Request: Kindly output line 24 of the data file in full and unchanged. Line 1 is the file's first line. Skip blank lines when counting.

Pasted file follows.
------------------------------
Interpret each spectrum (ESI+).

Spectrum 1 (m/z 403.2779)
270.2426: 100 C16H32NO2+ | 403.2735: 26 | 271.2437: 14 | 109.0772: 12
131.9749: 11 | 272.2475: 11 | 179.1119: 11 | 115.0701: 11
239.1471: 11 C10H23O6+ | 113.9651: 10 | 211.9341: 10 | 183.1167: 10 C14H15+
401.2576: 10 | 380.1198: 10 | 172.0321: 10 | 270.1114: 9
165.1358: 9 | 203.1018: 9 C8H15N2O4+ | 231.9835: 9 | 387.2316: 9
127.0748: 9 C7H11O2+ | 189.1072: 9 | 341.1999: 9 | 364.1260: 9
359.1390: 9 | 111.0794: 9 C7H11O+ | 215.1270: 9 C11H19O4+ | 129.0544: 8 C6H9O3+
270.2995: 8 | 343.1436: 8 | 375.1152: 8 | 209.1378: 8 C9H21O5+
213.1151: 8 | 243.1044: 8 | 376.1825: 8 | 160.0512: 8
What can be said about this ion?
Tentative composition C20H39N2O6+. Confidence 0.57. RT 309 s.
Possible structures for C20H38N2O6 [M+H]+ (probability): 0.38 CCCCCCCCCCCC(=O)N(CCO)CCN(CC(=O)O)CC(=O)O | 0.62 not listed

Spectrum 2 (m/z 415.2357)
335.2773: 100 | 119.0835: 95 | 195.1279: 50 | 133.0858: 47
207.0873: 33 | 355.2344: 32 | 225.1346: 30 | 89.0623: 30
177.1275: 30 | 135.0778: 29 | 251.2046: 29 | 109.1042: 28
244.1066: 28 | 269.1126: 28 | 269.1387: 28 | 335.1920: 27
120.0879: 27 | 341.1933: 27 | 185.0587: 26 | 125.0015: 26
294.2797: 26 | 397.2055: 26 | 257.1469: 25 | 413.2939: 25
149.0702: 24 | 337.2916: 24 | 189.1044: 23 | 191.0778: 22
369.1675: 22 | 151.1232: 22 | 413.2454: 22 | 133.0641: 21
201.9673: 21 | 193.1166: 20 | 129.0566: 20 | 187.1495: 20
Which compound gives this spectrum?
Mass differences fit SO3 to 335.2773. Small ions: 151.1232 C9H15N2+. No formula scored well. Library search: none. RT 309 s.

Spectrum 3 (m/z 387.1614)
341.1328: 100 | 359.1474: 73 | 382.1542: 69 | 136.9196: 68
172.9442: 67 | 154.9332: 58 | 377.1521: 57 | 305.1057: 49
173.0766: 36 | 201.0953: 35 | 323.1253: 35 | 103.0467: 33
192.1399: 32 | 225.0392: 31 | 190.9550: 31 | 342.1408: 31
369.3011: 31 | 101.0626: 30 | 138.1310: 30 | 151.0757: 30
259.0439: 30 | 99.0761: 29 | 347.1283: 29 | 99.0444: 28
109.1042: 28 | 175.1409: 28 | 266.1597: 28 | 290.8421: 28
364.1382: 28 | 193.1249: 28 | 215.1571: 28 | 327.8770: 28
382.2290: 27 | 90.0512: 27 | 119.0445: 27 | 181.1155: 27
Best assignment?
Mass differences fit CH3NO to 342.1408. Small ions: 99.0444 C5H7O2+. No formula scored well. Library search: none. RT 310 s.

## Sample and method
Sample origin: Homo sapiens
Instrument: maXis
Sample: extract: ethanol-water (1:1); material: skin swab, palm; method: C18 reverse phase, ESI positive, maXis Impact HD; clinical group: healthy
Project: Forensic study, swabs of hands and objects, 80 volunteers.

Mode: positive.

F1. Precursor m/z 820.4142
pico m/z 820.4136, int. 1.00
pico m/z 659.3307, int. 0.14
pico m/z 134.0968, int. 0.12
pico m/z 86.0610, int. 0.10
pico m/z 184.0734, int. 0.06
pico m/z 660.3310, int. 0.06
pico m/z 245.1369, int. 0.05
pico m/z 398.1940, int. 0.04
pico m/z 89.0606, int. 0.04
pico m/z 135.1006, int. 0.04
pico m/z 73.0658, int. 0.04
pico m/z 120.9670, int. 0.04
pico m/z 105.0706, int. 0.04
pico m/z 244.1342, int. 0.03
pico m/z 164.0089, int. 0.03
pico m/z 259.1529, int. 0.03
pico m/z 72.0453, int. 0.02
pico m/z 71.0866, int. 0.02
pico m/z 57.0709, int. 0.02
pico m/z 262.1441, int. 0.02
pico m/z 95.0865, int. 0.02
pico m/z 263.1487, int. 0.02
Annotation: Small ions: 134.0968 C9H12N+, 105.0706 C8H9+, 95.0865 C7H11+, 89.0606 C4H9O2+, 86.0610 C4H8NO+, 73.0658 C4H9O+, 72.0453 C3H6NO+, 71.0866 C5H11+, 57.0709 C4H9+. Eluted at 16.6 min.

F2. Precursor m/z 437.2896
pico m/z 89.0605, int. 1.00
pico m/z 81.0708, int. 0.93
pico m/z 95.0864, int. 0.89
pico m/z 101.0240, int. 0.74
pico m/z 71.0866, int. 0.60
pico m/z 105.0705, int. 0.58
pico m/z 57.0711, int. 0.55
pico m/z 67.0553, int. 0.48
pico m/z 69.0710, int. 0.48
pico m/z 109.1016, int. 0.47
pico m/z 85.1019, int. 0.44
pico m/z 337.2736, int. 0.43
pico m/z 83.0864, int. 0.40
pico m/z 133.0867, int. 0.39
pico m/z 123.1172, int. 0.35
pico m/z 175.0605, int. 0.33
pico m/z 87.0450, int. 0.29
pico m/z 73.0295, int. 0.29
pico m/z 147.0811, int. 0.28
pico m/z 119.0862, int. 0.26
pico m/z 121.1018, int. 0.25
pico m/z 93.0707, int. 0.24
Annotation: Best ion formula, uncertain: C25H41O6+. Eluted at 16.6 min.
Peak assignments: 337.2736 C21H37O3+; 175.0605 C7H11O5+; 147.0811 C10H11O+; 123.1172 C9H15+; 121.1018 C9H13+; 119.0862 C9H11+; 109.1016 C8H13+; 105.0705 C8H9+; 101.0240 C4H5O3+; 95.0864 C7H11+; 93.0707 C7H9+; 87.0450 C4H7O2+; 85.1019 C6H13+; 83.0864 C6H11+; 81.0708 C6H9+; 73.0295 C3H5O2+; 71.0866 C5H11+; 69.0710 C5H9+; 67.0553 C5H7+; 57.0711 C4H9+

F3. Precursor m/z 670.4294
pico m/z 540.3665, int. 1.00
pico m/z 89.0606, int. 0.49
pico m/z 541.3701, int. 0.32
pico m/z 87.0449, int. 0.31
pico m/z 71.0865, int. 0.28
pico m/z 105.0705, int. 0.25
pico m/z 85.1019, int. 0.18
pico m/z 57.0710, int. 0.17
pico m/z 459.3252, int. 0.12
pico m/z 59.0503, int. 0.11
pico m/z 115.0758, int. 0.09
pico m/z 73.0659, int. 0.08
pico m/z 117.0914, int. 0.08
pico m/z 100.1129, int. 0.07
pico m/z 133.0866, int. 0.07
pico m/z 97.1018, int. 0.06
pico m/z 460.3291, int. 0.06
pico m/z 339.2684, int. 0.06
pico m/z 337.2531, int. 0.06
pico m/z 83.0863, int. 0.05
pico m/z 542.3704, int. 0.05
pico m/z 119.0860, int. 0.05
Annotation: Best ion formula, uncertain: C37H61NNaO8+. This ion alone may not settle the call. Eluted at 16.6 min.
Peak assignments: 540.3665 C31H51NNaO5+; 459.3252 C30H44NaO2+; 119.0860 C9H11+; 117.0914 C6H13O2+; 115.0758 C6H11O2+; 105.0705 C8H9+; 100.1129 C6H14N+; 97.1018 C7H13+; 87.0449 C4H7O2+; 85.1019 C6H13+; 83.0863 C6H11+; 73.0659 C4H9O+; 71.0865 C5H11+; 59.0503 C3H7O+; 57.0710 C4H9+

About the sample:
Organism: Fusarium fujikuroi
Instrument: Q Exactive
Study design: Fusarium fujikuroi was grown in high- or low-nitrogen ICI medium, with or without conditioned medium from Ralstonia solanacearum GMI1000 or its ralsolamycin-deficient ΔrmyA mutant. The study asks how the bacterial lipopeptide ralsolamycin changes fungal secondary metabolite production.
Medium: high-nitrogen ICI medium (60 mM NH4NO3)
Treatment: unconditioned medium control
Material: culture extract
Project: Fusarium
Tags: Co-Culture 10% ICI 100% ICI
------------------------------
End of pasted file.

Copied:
201.9673: 21 | 193.1166: 20 | 129.0566: 20 | 187.1495: 20